Fifty People Killed In Attack On Chinese Coal Mine

More than 50 people were killed in an attack on a coal mine in China’s far-western region of Xinjiang in September. Most of the casualties were among people of Han Chinese majority.

Officials have stated that the security situation in the region is a very serious matter.

The attack was conducted by separatists from the Chinese government. Their main weapons of choice were knives.

The attack comes at the 60th anniversary of the establishment of the “Xinjiang Autonomous Region”. The founding of this region included state television broadcasts featuring happy ethnic minorities celebrating in China.

Leader of religious groups and ethnic minorities in China, Yu Zhengsheng, insisted that the situation was under control.

“We must fully recognise that Xinjiang faces a very serious situation in maintaining long-term social stability, and we must make a serious crackdown on violent terror activities the focal point of our struggle,” he said in a speech that was broadcasted on state television.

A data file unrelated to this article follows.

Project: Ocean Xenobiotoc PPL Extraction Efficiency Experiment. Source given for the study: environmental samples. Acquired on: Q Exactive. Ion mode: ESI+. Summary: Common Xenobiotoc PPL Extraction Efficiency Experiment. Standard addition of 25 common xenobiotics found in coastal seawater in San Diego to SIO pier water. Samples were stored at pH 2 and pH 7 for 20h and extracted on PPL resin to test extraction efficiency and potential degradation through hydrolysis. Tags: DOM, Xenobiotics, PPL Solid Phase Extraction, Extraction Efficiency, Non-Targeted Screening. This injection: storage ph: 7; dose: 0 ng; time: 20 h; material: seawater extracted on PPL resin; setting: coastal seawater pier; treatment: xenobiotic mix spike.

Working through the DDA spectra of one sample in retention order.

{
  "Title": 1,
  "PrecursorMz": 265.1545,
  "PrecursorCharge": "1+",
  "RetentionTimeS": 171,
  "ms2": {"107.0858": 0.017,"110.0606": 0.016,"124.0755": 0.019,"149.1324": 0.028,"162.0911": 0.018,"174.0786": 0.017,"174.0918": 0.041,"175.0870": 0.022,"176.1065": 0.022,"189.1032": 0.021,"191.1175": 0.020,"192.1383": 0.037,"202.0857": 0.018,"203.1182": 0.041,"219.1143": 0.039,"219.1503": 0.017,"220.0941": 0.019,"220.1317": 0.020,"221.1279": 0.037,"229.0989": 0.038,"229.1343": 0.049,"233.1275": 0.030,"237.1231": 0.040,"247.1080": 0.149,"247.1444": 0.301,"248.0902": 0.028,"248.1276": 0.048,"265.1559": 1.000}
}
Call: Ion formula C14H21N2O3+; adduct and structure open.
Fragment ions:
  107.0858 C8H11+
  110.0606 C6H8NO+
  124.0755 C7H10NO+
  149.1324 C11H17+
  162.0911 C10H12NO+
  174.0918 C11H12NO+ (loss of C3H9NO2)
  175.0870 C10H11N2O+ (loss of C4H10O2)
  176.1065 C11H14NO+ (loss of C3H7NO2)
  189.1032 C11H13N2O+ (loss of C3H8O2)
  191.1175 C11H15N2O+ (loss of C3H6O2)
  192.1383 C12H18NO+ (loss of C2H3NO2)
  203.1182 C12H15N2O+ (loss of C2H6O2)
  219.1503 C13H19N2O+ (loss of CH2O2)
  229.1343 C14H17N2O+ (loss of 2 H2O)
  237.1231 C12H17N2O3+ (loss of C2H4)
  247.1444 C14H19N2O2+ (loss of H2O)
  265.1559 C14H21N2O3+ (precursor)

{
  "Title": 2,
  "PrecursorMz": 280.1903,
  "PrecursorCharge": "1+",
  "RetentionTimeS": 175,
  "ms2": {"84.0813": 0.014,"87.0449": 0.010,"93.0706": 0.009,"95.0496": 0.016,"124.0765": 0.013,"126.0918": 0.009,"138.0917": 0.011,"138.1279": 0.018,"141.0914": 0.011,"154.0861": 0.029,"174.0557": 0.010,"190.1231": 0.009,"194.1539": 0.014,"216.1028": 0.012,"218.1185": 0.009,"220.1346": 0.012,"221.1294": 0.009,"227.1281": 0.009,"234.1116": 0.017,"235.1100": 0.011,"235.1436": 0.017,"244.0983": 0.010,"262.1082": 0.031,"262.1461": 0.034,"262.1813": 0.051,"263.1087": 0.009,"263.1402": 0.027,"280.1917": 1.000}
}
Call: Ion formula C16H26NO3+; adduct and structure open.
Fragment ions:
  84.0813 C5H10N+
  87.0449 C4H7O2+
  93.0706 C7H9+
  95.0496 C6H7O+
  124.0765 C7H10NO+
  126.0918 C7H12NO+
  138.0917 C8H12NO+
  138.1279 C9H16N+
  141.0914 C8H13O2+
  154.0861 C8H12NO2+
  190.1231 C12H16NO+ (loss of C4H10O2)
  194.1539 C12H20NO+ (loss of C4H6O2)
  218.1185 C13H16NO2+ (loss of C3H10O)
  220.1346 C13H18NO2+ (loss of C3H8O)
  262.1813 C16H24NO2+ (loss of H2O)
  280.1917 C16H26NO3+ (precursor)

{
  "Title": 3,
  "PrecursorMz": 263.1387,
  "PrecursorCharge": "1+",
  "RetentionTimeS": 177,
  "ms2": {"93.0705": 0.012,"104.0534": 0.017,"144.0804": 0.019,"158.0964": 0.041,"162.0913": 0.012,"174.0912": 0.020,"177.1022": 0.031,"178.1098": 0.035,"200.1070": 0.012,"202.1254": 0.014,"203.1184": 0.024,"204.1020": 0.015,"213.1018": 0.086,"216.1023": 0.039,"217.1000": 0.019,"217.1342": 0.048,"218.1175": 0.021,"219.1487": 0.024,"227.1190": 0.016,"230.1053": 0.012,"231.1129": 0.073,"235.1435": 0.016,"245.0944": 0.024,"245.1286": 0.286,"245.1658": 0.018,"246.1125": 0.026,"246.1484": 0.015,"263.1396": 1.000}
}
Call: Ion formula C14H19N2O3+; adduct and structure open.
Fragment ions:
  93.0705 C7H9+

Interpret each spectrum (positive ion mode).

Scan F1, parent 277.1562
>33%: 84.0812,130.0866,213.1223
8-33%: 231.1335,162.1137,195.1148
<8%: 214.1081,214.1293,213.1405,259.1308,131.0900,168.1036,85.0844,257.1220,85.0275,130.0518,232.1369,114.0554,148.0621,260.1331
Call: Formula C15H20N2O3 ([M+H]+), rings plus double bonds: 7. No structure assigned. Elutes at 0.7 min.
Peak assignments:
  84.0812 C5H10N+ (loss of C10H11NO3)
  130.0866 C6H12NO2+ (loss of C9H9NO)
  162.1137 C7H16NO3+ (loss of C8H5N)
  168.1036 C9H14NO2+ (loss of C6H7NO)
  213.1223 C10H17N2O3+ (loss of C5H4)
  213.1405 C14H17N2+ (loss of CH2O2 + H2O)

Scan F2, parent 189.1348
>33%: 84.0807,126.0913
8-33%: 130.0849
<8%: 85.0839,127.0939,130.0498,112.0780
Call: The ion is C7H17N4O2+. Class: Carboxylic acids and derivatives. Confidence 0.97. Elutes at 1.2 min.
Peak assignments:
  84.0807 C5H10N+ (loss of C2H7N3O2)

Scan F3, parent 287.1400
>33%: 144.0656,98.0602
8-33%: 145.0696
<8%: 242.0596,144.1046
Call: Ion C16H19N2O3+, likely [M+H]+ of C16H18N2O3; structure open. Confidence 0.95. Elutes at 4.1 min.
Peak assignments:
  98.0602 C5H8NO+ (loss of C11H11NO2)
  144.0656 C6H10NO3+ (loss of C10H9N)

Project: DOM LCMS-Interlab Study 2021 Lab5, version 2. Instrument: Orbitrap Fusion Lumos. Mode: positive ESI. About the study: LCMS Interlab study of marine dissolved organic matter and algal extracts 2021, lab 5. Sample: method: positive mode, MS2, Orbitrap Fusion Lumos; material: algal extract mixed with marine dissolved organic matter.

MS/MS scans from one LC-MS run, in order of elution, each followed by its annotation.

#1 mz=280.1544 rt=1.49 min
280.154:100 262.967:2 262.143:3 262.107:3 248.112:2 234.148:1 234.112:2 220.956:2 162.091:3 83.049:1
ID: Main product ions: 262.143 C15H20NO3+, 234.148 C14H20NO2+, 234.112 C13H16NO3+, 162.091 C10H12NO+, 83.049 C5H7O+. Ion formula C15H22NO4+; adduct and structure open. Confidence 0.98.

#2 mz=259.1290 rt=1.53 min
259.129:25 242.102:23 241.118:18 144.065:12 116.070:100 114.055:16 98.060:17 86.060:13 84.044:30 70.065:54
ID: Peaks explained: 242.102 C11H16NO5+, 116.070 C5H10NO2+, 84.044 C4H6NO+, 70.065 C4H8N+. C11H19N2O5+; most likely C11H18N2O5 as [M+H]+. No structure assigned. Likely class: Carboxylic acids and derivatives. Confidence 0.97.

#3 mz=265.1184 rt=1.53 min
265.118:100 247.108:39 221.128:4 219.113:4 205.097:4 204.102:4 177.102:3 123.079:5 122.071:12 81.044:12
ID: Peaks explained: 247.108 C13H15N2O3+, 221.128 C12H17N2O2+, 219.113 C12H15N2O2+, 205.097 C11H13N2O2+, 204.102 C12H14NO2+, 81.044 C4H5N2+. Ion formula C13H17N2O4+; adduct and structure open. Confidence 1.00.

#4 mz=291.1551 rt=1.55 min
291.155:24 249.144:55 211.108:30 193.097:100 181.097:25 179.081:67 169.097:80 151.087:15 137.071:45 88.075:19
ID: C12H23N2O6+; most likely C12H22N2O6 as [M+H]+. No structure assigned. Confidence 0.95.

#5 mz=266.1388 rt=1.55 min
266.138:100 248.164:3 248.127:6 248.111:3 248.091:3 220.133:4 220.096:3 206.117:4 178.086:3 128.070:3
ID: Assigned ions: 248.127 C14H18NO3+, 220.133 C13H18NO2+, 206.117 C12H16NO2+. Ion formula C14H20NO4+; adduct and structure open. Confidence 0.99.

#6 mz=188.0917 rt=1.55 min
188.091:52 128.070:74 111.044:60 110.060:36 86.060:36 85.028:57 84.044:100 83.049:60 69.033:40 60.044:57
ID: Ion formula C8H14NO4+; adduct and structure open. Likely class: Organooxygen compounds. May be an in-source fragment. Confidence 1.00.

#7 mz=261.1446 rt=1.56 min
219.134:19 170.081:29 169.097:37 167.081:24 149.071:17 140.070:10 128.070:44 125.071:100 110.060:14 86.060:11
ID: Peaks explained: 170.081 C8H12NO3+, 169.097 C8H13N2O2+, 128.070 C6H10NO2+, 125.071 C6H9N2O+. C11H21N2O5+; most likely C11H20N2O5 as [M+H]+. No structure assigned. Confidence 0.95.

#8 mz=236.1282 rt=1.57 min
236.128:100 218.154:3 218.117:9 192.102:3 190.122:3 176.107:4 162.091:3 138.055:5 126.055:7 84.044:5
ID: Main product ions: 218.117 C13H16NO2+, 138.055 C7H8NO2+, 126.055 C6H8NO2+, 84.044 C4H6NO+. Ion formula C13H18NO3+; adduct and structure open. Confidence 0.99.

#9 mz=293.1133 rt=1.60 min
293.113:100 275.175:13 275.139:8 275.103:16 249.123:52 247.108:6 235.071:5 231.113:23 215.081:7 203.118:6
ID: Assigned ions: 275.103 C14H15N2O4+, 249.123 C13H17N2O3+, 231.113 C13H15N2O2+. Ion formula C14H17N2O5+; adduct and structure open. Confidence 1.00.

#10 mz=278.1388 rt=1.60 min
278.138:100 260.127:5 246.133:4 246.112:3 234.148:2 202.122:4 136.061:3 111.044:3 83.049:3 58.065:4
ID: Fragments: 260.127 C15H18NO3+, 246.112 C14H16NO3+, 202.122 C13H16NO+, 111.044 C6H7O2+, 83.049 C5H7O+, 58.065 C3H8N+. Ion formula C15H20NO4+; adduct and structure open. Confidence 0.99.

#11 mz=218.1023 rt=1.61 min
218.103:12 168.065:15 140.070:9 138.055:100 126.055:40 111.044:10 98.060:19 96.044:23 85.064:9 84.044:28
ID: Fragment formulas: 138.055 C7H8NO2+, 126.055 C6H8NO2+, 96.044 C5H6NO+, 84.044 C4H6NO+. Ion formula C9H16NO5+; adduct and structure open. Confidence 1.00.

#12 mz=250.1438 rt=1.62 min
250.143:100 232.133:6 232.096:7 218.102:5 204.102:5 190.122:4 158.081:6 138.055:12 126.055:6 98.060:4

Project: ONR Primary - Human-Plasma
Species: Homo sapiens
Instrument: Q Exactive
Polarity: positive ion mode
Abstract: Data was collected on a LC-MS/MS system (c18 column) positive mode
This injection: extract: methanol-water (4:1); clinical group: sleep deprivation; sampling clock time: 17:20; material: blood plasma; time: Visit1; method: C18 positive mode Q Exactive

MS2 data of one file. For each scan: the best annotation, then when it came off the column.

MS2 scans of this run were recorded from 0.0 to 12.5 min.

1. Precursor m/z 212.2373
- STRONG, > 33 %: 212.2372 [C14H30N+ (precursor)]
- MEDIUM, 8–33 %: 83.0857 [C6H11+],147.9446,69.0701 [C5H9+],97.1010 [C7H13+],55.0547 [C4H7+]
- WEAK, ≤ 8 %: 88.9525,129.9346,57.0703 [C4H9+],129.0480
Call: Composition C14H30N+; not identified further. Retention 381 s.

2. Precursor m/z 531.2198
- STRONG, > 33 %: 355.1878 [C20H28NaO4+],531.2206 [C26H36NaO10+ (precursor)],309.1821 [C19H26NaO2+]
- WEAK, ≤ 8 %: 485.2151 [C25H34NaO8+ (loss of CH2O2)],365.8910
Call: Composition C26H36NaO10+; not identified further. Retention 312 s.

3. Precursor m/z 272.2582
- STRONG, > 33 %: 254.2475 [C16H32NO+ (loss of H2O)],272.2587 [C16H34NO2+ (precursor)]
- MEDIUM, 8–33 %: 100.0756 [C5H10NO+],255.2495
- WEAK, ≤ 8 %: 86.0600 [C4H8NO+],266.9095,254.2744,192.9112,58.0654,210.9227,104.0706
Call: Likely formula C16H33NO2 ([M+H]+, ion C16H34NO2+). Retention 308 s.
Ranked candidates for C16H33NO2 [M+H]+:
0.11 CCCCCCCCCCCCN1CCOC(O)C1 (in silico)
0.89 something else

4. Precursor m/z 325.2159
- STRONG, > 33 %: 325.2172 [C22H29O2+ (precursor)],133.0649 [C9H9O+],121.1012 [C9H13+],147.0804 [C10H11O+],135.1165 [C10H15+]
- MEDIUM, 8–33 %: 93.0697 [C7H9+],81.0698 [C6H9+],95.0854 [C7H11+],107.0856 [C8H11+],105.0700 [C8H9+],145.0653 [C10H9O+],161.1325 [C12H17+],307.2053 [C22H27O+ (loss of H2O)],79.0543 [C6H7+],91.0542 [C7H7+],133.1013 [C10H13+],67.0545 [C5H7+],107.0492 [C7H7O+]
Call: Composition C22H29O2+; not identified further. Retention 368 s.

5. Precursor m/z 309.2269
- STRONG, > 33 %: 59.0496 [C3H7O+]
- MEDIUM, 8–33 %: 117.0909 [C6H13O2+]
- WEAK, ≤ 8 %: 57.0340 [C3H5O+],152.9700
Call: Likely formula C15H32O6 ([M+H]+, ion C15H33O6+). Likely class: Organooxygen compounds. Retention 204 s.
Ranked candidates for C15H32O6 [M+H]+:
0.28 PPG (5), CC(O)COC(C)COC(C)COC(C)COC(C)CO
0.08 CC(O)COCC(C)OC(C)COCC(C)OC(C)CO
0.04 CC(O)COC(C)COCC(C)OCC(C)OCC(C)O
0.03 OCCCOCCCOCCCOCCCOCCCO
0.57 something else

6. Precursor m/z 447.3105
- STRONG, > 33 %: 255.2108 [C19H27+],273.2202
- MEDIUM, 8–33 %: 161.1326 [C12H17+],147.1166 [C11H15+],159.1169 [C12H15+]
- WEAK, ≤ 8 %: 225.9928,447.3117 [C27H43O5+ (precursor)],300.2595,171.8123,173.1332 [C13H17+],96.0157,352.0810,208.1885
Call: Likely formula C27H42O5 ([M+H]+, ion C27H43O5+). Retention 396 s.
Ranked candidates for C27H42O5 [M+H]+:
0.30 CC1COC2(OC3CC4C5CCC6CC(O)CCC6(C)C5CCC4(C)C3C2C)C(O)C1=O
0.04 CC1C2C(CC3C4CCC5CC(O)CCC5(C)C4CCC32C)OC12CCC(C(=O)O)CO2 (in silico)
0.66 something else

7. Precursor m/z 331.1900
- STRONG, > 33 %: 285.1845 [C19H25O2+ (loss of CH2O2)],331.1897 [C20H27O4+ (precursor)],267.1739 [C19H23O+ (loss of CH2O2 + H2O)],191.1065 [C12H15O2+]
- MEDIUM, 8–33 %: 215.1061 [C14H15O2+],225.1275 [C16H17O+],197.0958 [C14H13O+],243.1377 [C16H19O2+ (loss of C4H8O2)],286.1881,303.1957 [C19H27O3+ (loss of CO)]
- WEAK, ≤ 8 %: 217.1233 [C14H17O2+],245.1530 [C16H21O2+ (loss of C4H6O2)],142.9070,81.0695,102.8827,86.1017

The government of China has stated that their government is under serious threat from militants and separatists in the area of Xinjiang. The area, which is on the border of central Asia, is known for containing a large amount of natural resources.

However certain exiles and rights groups have claimed that the country never presented evidence that a militant group was fighting the Chinese government. They have said that much of the uneasiness can be sourced to displeasure over the culture and religion of the Uygur who live in the region of Xinjiang. China has denied such allegations.

According to reports, separatists killed security guards to enter the facility before attacking workers of the mine. Most of the workers were not on shift at the time. Separatists also filled their trucks with coal and rammed the trucks into police vehicles in order to fend off law enforcement officers. Hundreds of people have died from violence in the region in recent years.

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